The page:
I am truly delighted to present an awesome interview with multi-talented Tom Provost. Tom is a screenwriter, script doctor, blogger and writing teacher who also directs, produces and edits feature films and successful TV shows, and occasionally still acts. Phew! He has been nominated for an Edgar Allen Poe Award, and won Best Director at Maelstrom International Fantastic Film Fest and at HD Fest. I have heard him speak and he is both entertaining and informative.
Thank you for taking the time to offer your golden advice to folks new to the biz, and not so new.
What was your very first job in the business, and how did it come about?
I’m tempted to write that my first job in the entertainment business was waiting tables because for most of us in Los Angeles, such a job is indeed about the business. And I waited tables over ten years. But specifically regarding entertainment, my first paying gig was as an actor. I pursued acting full time the first 10 or so years I was in LA, right out of college. 6 years after moving to LA, I finally booked my first SA paying gig on a show called Cop Files. I had a semi-decent agent at the time who picked me up after seeing a play I starred in at a small theatre. The job came about through an audition she set up. Cop Files was a show from the creators of the wildly popular Cops, one of the first reality shows where the cameras followed real cops on the job. Cop Files, instead of being the real thing, was recreations. The part I played was a cop who saw a car drive into a lake. I dove into the lake, swam down to the car, found a man in a wheelchair trapped inside and saved him. The fact I’d been a lifeguard for 10 years was certainly a factor to booking the job as I can swim like a fish. But it was a paying gig, 2 nights of shooting until dawn with a big crew, and I did a ton of stunt work. It was an absolute blast.
What was your second?
The second was a small recurring part on the most expensive TV show ever filmed to that time, a huge bomb called SeaQuest. I did all my episodes before it even aired so while we were filming, there was a ton of ‘buzz’ about the show. The audition for the job came from a friend working on the production. I played an officer on the submarine and again was able to do some stunt work. I had my own trailer and the show filmed on the backlot of Universal Studios. For a few weeks I drove through the Universal Studios gates as a working actor, ran around the backlot (including the sets of Hill Valley from Back To The Future) and was in heaven. The show aired and tanked and many of us were let go. It still is one of my favorite experiences in the business.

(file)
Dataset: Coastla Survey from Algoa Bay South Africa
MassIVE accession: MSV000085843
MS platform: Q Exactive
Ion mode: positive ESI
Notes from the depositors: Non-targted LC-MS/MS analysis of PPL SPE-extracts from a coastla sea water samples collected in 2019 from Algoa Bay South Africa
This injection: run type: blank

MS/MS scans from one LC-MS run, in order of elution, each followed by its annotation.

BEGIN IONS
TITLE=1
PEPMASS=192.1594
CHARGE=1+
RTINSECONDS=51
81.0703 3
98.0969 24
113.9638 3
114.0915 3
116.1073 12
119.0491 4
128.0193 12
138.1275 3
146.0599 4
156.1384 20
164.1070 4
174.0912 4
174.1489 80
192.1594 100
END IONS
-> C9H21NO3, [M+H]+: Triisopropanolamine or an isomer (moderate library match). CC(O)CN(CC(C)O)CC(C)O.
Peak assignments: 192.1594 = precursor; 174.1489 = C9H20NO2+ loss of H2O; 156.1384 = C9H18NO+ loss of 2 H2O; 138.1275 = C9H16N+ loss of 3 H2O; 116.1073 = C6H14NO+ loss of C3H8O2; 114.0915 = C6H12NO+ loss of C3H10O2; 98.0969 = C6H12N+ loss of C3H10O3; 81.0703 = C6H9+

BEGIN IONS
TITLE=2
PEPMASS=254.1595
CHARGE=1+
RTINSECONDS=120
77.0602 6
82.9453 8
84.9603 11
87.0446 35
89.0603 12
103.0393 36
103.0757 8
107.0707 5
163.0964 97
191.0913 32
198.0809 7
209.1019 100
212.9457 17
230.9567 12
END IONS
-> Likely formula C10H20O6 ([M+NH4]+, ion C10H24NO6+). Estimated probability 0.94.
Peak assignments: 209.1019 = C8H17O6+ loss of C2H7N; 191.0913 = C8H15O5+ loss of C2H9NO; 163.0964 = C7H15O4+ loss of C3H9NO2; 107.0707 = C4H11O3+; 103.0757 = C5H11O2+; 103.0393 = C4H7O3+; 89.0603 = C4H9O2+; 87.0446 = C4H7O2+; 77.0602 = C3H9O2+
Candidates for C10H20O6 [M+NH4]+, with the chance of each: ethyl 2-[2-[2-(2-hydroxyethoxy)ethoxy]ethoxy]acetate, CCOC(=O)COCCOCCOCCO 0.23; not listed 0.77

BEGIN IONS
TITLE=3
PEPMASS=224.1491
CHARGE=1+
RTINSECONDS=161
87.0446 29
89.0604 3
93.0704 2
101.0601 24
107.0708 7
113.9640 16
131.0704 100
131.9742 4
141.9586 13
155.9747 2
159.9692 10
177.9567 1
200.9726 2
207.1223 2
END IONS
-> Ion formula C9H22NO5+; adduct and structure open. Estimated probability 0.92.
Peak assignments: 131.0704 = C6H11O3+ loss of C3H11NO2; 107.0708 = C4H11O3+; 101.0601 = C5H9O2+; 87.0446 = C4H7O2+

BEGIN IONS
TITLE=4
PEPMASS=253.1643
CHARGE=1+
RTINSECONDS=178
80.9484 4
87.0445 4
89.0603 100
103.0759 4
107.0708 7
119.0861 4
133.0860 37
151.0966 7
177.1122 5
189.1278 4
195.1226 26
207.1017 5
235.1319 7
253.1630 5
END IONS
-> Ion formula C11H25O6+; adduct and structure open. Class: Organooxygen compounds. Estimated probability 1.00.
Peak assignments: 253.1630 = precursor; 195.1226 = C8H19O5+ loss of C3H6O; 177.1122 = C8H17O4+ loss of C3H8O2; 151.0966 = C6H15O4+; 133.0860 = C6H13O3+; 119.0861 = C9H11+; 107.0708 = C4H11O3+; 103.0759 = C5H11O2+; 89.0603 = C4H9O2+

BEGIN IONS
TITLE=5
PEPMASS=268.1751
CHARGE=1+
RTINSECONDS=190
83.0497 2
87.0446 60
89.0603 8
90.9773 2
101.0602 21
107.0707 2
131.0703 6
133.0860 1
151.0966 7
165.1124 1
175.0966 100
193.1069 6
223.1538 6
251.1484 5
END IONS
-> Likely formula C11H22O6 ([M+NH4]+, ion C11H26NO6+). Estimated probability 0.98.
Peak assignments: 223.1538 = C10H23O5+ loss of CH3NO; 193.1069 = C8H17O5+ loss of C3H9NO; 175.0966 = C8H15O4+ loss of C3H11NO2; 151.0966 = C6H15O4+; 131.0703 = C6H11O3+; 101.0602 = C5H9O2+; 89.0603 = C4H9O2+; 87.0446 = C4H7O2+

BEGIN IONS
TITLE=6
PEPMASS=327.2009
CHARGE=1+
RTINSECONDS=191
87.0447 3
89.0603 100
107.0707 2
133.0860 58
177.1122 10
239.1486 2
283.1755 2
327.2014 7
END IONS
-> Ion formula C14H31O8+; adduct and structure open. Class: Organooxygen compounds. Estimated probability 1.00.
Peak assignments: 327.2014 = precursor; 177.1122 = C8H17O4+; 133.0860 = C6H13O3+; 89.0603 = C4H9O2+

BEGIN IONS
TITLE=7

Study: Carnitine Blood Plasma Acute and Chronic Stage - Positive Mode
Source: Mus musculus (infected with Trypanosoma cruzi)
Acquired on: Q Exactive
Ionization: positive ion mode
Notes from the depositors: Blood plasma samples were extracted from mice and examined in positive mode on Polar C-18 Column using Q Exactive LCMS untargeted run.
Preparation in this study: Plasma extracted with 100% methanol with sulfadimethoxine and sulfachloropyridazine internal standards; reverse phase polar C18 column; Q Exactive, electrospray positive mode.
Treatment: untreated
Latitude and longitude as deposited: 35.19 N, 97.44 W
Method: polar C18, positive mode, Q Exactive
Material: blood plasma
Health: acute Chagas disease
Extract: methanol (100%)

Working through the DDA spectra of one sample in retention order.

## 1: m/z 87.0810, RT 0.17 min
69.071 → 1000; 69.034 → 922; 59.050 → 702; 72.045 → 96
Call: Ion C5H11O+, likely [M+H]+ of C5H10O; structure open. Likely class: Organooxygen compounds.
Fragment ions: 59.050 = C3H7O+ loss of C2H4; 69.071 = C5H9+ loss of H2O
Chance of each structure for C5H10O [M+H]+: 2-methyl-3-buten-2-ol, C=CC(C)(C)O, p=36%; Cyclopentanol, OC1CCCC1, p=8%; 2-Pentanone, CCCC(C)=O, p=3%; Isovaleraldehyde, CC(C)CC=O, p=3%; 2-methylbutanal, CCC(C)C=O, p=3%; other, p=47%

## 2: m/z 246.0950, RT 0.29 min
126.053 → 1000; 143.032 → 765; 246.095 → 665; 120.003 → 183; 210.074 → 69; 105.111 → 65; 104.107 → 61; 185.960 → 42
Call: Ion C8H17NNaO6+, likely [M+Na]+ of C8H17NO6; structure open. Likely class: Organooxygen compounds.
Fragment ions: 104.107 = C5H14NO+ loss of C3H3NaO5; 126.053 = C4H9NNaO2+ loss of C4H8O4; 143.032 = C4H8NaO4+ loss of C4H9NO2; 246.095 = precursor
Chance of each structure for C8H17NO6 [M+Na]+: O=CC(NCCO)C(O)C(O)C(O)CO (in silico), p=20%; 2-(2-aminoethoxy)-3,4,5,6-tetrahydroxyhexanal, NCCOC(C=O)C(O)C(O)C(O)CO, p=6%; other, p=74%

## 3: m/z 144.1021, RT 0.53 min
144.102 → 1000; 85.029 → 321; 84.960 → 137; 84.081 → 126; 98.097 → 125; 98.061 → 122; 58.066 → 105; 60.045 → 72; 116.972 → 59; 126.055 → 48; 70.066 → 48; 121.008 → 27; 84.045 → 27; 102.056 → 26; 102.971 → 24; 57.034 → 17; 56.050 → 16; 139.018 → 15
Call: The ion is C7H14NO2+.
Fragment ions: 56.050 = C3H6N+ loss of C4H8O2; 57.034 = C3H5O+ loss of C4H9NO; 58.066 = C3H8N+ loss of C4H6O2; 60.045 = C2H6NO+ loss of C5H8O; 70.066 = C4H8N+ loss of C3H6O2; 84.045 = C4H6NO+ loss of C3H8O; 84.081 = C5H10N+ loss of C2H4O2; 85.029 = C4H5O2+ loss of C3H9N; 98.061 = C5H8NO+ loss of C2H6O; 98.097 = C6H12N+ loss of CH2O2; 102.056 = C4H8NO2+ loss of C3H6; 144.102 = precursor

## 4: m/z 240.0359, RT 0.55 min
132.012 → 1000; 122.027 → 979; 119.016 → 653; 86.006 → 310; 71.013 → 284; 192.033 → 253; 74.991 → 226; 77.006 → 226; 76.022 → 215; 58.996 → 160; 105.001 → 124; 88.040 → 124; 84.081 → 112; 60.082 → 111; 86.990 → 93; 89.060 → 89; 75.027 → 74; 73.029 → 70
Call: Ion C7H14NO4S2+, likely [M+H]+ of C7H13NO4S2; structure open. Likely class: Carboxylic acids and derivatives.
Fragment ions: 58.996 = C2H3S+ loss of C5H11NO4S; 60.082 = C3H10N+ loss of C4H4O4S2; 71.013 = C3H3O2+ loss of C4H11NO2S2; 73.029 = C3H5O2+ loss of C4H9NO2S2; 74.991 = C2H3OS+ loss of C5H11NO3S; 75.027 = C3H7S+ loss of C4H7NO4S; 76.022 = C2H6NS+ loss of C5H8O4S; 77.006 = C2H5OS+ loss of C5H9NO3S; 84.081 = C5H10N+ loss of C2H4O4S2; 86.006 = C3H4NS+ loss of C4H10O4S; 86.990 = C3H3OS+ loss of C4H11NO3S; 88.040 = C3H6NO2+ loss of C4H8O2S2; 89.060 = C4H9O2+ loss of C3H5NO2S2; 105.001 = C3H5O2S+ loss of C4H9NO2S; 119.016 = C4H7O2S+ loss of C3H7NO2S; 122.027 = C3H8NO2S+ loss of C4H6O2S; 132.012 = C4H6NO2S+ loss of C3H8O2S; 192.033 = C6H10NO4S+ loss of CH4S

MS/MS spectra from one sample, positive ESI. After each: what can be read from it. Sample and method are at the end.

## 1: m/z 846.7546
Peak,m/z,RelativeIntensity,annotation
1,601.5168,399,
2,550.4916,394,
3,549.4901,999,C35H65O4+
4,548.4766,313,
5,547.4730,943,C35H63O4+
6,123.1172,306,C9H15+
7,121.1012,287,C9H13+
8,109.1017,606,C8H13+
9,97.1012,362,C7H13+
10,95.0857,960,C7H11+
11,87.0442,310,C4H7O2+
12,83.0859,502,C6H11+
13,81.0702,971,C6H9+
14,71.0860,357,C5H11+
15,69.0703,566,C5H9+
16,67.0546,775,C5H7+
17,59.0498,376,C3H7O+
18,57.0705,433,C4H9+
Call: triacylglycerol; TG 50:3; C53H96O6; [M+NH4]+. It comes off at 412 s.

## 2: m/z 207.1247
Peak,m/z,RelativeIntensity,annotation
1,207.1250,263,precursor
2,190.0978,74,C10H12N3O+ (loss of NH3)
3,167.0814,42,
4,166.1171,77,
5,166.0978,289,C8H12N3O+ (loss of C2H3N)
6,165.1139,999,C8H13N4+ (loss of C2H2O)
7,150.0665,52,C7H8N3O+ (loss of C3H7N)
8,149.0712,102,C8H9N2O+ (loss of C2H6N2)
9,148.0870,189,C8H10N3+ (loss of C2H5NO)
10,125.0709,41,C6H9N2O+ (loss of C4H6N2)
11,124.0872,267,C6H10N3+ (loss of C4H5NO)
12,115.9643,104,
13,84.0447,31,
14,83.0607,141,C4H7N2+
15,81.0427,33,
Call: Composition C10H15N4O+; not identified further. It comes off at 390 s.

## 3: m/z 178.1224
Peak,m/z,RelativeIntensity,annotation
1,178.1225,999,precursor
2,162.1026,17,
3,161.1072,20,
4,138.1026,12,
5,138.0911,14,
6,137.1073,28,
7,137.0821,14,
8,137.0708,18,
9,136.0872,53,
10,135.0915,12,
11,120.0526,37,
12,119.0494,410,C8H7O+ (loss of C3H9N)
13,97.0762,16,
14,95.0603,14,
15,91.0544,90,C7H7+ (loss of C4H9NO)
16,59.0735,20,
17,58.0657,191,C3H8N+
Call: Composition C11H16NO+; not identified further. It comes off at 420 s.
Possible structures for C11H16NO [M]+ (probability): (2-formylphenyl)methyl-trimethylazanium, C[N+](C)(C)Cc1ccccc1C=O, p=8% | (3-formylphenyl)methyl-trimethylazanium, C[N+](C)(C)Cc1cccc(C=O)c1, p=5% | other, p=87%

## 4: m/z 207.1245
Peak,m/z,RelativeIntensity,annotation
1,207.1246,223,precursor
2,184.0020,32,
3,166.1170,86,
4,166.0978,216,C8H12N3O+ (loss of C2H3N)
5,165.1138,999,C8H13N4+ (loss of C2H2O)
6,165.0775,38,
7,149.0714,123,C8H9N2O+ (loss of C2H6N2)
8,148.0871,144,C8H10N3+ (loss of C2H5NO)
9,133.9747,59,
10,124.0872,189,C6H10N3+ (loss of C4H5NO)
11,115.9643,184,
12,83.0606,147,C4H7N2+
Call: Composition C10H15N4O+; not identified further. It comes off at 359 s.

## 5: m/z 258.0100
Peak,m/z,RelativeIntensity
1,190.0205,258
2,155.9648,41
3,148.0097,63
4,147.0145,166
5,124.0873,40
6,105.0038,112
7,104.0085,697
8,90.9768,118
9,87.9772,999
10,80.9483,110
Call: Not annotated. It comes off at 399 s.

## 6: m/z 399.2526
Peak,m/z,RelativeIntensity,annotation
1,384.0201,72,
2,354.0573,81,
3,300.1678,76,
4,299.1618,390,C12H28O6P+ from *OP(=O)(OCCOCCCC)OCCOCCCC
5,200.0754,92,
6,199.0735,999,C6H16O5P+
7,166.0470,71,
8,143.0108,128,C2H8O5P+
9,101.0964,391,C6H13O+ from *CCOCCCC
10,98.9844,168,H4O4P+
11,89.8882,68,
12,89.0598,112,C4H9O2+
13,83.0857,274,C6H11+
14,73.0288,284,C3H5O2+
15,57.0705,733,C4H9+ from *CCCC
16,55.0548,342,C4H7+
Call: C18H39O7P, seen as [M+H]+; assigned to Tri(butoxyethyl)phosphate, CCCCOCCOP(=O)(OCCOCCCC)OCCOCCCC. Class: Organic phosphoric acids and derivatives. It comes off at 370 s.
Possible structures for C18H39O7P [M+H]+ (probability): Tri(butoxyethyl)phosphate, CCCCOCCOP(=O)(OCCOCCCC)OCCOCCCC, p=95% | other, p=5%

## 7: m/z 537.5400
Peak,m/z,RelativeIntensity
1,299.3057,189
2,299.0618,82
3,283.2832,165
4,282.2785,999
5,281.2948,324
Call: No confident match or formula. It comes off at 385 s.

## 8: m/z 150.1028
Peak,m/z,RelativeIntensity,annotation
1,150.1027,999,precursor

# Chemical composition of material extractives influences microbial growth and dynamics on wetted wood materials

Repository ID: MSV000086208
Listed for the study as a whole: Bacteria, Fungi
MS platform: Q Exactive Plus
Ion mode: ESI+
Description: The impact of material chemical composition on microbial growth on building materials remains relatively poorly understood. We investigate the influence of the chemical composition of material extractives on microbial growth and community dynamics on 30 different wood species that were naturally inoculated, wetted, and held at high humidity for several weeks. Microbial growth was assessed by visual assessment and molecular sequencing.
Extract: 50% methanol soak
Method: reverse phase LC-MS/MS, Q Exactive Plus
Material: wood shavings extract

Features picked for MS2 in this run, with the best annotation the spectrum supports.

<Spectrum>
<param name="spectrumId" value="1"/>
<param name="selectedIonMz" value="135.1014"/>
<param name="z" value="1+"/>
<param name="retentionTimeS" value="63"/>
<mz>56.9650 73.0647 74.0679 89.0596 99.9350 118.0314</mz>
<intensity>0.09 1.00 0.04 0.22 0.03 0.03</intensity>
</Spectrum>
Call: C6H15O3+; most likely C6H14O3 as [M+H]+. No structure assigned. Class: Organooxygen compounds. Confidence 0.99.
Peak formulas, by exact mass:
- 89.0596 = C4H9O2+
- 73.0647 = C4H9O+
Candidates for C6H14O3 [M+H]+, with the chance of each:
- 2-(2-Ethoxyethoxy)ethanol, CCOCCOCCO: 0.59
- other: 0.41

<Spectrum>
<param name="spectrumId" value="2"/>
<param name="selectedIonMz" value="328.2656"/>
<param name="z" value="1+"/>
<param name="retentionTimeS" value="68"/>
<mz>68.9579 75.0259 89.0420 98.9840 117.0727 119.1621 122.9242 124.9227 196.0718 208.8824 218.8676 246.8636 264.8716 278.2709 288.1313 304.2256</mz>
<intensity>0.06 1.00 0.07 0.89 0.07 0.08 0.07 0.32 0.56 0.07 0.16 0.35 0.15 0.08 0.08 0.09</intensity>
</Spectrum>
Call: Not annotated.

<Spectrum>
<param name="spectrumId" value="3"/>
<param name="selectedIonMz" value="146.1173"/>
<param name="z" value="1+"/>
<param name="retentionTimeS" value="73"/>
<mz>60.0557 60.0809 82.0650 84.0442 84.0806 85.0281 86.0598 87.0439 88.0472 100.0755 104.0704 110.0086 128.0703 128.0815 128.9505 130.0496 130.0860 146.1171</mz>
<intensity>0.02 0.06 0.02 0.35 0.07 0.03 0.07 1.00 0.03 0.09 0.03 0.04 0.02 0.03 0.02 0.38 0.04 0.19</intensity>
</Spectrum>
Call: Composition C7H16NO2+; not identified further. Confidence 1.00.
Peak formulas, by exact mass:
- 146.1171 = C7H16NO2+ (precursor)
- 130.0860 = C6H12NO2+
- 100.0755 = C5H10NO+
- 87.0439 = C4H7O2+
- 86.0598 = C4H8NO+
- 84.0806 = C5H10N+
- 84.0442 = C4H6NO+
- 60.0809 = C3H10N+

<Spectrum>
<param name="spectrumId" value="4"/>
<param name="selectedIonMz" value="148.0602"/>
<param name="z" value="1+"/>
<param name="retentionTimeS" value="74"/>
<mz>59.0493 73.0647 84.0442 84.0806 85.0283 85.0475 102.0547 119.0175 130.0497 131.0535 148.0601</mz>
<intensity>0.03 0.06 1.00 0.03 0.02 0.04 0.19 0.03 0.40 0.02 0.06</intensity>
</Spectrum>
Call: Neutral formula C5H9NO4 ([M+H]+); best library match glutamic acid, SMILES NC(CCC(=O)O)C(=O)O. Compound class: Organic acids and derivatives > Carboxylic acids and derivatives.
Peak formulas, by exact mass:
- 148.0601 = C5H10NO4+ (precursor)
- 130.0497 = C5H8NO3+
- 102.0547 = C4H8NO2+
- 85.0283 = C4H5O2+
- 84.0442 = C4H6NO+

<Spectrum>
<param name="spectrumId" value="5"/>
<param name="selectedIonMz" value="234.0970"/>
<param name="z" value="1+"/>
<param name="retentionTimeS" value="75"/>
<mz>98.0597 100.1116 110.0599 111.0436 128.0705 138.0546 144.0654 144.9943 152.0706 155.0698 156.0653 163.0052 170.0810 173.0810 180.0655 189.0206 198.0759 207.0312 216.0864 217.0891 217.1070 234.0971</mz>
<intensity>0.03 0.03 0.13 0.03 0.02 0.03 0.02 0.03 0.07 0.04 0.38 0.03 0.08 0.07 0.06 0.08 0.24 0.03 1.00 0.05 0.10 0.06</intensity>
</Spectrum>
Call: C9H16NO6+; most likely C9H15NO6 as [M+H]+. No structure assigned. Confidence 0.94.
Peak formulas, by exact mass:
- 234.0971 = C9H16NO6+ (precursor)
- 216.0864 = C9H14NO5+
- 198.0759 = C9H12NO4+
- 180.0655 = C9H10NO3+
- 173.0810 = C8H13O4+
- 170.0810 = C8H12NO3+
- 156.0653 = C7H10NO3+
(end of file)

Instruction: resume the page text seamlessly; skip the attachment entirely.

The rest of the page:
Starting out, what was the best advice you were given?
It’s that old but great Winston Churchill quote, Never give up. “Last Man Standing” has been my interpretation of that advice. I’ve seen many people come to LA, try their hand at the business (in every arena) and for various reasons leave. Many leave for very good reasons! There is no reason to beat your head against a wall forever if you are miserable. Go do something else! That said, if you stay and work hard, I believe you will eventually find your way. While there are a few people who start making a living very young, most people in this business work hard for a long time before they start making a living in their chosen arena. If you worry less about being famous and more about doing a great job, at whatever you are doing, and slowly build a network of talented people around you over many years, you will eventually find consistent work in the industry. It may not be your initial dream/goal but if you are open to new possibilities and discovering various approaches to the business, it will come. I started out wanting to be a famous actor. While I still act on occasion and still love it, I’ve ended up having a successful career juggling screenwriting, directing, film and TV editing, and teaching. There is no way right out of college could I have envisioned the place I am now but I love it and am thankful for it.
What was the worst advice?
“If you come to LA and are not making a living in your chosen field after 5 years, go home.” I’ve heard similar comments from people over the years and each person picks a different number of years… a number that conveniently is one year longer than it took for them to make a living. Some of the most talented people in our business did not start having financial success at their chosen profession until later in life. To make people feel insecure about their individual path is a terrible, terrible thing. We all have different paths in this business. For some it comes quickly. For others it can take a while. For anyone who is working to denigrate those on a different, perhaps slower path, is beyond the pale.
Do you have any advice you would share with someone new wanting to start their career in film/TV?
Dive in hard.
Don’t wait for permission from someone else.
First, foremost and always work on your skill so that when the opportunity arrives, you’re ready and can perform.
Work every job like it is the most important job in the world, even if it is getting coffee for people… you never know who you will meet, who is watching, where even the most random job might lead. Crap jobs are dead ends for people when they are approached as a crap job. The people who approach a crap job like it is the best job in the world? Those people rise.
Be the first one to arrive and the last one to leave, at least until you prove yourself.
Don’t be a complainer or whiner, even when you are justifiably frustrated; instead, be the person everyone wants to work with again.
I’ll say it again: Be the person everyone wants to work with again.